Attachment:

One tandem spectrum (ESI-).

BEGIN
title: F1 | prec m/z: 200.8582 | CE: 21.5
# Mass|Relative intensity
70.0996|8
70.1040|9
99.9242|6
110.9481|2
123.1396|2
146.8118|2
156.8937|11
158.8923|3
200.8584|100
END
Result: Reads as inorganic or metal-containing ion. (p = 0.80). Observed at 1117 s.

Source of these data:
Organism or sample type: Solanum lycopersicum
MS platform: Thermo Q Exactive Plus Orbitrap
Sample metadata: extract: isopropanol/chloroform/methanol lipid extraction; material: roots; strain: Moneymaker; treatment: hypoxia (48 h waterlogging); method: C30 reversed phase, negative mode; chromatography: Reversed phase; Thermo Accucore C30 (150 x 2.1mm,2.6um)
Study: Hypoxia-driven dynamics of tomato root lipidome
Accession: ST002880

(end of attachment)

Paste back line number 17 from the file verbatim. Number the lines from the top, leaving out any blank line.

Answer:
Organism or sample type: Solanum lycopersicum